Vinnie’s Mom Must Have Super Powers

29.

 

Vinnie’s dad pulls into the driveway. He glances out the driver’s side window. No one is waiting on the porch; the front door is closed. He doesn’t hear Dexter howling. His mind races through a half dozen scenarios and none of them good. He takes a deep breath and begins talking to himself, “Okay, Al, it’s go time. Vinnie caused problems, Marti’s having trouble coping. Do not look at your cell. Do not ask her about dinner. Do not ask her about her day. You’ve got to be sensitive.”

Vinnie’s dad’s mind scrolls through every mental file he has searching for a clue to help him prove to Marti he’s a sensitive male. He slams the mental breaks when he recalls viewing an old Seinfeld episode two nights earlier. Seinfeld used the phrase, ‘I’m here for you.’ He decides it is the perfect sentence for any male demonstrating a sensitive side.

Vinnie’s dad crosses over the lawn, impresses himself with his athletic ability by leaping over the three steps and landing on the porch. He opens the front door and says, “I’m home.”

From the kitchen, “Make sure you wipe your shoes off, I vacuumed and don’t want you tracking any grass into the house.”

Vinnie’s dad glances down at his shoes and sees grass shavings stuck to them. He says, “How did you know I have grass shavings on my shoes?”

“You walked across the lawn, right, Al?”

“Were you looking out the window? How did you know I walked across the lawn?”

From the kitchen, “You walk across the lawn every time you drive home from work.”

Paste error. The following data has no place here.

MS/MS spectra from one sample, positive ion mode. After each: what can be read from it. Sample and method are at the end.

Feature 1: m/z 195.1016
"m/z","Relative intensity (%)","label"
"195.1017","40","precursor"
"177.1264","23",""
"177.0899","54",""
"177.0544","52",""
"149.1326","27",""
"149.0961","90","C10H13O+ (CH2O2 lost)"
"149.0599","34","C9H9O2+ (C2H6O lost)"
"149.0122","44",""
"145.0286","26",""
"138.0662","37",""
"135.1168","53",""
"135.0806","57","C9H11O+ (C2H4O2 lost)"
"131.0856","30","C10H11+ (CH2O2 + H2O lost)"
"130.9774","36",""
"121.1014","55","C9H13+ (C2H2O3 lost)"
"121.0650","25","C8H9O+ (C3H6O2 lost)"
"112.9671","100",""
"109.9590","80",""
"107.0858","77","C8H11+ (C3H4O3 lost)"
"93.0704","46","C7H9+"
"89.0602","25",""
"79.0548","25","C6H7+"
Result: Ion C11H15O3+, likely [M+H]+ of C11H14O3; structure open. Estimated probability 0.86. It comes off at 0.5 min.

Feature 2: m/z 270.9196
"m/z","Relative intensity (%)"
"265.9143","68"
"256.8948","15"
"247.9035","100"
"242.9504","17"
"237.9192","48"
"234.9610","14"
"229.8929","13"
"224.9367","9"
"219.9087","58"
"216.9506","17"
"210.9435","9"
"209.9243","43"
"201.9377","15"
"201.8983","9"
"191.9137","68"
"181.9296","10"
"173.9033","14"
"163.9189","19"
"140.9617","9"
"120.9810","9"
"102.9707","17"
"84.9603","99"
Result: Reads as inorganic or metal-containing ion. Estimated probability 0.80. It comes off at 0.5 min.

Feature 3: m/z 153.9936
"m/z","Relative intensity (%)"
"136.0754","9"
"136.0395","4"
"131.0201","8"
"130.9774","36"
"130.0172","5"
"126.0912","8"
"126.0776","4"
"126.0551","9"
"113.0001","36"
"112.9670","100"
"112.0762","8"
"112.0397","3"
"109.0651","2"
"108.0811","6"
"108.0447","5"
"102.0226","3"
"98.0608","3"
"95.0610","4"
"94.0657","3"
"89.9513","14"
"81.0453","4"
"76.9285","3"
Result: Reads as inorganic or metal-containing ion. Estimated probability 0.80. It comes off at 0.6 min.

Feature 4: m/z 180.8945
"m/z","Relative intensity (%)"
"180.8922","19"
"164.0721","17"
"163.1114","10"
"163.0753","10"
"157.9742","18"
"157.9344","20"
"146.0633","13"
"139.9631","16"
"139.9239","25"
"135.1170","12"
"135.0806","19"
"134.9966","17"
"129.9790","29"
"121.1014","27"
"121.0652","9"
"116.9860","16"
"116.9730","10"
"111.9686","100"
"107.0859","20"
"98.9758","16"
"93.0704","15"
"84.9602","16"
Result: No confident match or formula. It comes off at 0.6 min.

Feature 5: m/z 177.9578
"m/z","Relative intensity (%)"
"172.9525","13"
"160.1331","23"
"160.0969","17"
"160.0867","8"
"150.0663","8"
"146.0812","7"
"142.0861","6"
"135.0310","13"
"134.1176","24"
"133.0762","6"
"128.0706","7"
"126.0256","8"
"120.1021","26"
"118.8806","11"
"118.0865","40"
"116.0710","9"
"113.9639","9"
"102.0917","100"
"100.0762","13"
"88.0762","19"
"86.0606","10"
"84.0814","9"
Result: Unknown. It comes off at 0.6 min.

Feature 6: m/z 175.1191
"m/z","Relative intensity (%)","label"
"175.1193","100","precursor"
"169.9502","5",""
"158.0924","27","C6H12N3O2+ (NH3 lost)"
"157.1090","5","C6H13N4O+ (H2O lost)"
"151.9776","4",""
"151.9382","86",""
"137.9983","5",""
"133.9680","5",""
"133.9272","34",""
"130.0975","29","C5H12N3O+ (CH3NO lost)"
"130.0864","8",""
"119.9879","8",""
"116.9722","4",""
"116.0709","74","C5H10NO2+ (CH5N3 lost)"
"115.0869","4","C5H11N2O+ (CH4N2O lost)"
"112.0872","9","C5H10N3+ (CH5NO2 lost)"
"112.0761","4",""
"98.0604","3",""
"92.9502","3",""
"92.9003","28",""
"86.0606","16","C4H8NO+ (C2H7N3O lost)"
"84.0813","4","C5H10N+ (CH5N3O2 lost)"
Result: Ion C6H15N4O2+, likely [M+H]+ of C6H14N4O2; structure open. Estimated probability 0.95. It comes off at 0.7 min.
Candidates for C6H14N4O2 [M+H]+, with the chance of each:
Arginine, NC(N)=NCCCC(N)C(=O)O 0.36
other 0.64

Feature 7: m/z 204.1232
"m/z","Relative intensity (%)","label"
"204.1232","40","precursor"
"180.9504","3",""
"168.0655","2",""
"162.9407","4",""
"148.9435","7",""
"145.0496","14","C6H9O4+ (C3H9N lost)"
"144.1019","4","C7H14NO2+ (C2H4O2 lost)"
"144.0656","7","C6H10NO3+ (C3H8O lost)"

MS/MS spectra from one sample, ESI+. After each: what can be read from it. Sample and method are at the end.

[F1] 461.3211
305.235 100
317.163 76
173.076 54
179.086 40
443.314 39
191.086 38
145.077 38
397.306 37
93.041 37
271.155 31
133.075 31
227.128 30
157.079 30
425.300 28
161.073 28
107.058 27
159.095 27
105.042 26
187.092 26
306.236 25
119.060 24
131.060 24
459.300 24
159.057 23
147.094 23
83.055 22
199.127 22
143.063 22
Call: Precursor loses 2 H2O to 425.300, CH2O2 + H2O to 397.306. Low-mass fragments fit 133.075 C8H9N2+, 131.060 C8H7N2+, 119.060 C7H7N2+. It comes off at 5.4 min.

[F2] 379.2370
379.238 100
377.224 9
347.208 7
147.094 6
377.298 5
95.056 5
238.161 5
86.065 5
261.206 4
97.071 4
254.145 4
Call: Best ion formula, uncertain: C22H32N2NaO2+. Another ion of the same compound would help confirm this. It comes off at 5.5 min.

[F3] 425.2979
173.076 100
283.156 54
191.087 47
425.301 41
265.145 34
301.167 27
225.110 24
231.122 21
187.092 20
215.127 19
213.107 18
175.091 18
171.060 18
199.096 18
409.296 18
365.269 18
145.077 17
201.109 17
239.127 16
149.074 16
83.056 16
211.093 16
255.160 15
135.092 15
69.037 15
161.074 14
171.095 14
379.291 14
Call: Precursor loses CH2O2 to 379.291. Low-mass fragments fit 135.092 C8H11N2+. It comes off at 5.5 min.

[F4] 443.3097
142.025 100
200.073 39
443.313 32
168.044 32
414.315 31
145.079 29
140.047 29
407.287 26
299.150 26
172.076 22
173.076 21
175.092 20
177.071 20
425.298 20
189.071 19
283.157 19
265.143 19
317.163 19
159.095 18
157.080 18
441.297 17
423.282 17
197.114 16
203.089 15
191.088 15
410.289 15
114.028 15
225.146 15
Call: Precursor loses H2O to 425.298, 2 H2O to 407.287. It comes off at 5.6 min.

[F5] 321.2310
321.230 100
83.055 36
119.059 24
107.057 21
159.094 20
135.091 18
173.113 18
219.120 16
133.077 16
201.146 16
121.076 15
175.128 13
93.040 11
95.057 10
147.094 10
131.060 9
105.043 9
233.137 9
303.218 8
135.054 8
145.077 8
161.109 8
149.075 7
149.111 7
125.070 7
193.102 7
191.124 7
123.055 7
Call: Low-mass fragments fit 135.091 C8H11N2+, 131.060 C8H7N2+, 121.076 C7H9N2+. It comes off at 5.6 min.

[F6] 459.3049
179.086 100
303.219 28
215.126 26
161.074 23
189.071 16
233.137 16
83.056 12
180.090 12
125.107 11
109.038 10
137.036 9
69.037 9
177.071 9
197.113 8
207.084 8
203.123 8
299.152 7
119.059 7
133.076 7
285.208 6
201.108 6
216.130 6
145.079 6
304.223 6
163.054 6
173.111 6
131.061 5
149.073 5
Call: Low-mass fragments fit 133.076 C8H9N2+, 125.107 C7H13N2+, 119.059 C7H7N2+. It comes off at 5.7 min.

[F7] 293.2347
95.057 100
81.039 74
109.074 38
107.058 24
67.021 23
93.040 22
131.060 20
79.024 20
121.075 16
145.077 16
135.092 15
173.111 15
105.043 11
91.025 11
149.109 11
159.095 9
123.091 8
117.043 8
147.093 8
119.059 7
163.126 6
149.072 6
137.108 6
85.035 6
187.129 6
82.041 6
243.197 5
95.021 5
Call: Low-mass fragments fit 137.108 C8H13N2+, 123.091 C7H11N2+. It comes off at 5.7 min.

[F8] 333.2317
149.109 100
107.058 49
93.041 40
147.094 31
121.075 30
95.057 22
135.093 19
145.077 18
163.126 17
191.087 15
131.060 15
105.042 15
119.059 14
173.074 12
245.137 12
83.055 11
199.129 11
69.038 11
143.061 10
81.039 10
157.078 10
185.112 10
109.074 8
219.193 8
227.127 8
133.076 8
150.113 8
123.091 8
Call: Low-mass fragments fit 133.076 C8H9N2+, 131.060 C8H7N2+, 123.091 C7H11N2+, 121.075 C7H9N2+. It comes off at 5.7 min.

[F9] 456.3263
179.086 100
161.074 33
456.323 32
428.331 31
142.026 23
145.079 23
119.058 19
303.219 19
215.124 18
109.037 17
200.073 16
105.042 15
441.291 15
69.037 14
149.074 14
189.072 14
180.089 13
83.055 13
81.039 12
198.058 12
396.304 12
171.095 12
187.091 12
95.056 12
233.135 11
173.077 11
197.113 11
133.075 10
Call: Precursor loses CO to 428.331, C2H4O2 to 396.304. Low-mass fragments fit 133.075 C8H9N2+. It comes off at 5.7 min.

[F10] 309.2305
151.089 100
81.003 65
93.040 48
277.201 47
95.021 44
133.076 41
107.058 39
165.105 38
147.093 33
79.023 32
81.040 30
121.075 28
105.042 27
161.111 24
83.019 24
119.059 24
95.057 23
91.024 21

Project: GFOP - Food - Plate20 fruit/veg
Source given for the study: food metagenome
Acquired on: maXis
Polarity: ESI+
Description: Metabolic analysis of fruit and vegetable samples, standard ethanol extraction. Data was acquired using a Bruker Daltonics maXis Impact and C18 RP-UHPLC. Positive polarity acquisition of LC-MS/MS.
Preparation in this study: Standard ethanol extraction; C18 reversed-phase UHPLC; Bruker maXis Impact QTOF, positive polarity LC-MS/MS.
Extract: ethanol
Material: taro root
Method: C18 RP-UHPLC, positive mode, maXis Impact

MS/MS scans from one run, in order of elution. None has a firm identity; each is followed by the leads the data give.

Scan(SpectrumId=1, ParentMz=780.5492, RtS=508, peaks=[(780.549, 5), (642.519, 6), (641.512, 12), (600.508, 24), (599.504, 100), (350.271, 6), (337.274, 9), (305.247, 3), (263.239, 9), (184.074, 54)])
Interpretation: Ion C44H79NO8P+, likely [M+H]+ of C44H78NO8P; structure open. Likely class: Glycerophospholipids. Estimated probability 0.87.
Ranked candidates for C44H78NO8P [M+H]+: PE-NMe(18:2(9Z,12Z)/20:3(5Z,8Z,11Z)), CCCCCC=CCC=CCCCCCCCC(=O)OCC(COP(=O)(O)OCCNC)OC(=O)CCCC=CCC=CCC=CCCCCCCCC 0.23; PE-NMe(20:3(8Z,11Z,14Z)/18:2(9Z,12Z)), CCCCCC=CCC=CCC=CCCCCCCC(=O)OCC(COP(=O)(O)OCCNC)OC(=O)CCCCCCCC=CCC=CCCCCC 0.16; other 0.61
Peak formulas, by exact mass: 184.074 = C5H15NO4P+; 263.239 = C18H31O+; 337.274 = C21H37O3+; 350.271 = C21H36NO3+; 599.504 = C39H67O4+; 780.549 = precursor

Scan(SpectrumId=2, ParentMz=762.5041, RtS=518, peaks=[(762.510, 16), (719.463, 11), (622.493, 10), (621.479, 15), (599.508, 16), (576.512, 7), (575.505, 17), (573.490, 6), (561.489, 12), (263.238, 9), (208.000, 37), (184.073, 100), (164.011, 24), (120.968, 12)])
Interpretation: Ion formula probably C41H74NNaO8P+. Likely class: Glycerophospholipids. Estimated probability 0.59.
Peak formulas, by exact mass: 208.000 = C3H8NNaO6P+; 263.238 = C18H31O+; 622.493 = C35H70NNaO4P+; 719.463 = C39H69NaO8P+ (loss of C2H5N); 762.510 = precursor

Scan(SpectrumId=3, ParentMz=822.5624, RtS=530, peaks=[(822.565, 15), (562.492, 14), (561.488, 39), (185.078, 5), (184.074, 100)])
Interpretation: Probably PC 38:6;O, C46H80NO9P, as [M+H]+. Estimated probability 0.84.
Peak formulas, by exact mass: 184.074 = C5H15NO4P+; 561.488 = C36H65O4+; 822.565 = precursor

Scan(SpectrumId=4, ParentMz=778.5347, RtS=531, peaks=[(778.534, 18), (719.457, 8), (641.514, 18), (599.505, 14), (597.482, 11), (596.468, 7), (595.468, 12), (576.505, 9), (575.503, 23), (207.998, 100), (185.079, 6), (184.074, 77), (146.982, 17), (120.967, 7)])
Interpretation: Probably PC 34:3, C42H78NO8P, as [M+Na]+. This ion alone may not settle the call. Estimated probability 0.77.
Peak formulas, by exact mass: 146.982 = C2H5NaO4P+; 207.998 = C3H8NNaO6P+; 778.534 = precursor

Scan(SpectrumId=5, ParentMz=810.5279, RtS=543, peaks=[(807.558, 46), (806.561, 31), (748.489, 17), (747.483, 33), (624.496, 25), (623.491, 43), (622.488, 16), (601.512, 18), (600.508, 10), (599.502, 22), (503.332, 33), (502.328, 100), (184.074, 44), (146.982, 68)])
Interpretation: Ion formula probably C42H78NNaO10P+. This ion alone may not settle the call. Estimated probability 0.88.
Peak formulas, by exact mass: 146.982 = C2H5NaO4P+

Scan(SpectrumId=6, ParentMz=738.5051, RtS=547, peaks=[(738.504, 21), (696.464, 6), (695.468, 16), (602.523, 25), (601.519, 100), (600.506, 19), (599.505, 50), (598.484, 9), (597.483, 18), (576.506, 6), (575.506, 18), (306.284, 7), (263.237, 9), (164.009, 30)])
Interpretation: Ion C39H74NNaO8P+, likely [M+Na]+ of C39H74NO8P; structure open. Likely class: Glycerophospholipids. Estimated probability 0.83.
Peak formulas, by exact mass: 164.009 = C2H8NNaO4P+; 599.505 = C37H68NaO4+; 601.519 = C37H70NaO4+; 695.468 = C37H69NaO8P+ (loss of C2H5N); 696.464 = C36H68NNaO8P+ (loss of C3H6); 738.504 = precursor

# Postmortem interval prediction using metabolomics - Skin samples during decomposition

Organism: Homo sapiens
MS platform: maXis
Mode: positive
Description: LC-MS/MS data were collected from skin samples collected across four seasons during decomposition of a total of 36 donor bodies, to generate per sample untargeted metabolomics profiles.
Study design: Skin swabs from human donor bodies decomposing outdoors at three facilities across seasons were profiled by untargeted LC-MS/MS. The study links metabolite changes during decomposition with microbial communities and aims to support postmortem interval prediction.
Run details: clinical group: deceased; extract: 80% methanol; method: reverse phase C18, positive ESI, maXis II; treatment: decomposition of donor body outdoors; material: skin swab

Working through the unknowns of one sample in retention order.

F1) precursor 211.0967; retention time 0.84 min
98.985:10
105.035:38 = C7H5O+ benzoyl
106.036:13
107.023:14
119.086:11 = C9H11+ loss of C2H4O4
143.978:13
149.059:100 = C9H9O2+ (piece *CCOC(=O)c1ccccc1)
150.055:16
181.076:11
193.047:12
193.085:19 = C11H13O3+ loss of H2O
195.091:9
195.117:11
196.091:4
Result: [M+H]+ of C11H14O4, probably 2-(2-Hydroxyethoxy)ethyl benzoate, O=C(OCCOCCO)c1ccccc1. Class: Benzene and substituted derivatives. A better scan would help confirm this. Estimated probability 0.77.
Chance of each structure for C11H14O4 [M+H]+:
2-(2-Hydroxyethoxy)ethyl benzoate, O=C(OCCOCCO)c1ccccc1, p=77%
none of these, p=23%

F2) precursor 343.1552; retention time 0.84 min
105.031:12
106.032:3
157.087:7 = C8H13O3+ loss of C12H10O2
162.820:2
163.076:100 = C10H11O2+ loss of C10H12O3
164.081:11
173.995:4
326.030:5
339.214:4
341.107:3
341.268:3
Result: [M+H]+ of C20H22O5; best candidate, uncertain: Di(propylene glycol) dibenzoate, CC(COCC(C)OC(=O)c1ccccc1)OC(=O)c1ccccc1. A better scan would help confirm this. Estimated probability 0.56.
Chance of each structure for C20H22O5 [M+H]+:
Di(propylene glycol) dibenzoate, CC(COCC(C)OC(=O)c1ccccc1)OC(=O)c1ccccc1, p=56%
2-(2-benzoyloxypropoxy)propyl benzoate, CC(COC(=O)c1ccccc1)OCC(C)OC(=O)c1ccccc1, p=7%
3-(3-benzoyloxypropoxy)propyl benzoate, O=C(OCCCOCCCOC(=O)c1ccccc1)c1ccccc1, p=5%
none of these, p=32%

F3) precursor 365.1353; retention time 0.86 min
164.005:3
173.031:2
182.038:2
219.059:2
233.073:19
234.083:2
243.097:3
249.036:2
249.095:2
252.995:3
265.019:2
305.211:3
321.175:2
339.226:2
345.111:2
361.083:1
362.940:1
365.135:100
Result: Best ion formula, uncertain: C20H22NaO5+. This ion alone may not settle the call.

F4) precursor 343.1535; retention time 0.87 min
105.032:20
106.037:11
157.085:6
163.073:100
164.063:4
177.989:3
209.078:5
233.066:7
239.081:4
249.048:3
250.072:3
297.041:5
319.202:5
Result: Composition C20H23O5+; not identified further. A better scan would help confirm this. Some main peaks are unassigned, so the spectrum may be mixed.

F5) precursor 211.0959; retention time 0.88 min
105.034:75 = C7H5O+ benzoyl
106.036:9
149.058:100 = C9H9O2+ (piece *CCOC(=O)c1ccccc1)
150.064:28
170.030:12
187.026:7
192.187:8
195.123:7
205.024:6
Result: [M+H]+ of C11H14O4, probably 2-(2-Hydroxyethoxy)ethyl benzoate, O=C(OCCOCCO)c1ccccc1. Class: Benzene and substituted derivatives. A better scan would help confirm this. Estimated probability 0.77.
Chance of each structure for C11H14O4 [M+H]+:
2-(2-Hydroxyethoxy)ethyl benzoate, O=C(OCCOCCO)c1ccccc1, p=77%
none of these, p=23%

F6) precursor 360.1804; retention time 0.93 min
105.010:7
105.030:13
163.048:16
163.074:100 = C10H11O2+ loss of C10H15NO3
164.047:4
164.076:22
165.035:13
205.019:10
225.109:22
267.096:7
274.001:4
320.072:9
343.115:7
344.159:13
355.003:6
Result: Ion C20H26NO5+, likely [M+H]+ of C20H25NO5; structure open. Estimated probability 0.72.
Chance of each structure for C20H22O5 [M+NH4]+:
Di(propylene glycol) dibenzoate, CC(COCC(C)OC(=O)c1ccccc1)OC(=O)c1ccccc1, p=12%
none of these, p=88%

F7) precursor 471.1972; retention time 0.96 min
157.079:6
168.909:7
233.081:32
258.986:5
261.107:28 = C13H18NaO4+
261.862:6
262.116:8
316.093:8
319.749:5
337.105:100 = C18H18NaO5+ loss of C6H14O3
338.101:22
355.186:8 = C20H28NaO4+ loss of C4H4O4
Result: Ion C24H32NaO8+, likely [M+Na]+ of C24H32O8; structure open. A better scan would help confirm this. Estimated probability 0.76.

Vinnie’s dad’s mind processes the voice tone of Vinnie’s mom. He assumes everything is okay. He doesn’t have to use his Seinfeld line. Instead he says, “I can see why you’re in Mensa. I wish I had your memory, Marti.”

“Why didn’t you ask me about my day? I wanted you to ask me about my day. What was so important you couldn’t text me and tell me the important news. I’ve been on pins and needles all day wondering what it is. Al, you’ve got to come in the kitchen and tell me.”

“Marti, you know when I crossed the lawn instead of taking the sidewalk?”

“You didn’t.”

“Didn’t what, Marti?”

“You know what I’m talking about. Did you let Dexter out the front door this morning instead of into the backyard?”

“How did you know?”

“I’m beginning to smell what you stepped in. Al, take your shoes off, take them outside and clean them. Do not come back into the house until your shoes are odorless.”

“Do I have to? Can I toss them in the trash and buy a new pair?”

“You bought those shoes for court last weekend.”

Vinnie’s dad kicks off his shoes, holds them at arm’s length, turns back toward the door and tosses the shoes onto the lawn.

From the kitchen, “Al, get disinfectant and wash the entry way. I don’t want Dexter’s poop in our house.”

“Can I have a beer first and tell you the big news?”

“No! Stop acting like Vinnie.”

“What’s for dinner?”

“I’m sautéing tofu, onions, and broccoli and we’ll have it with brown rice. You’ll love it.”

“I think onions give Vinnie gas.”

“Dear Mother of God, help me, please.”

“What’s the problem, Dear,” says Vinnie’s dad.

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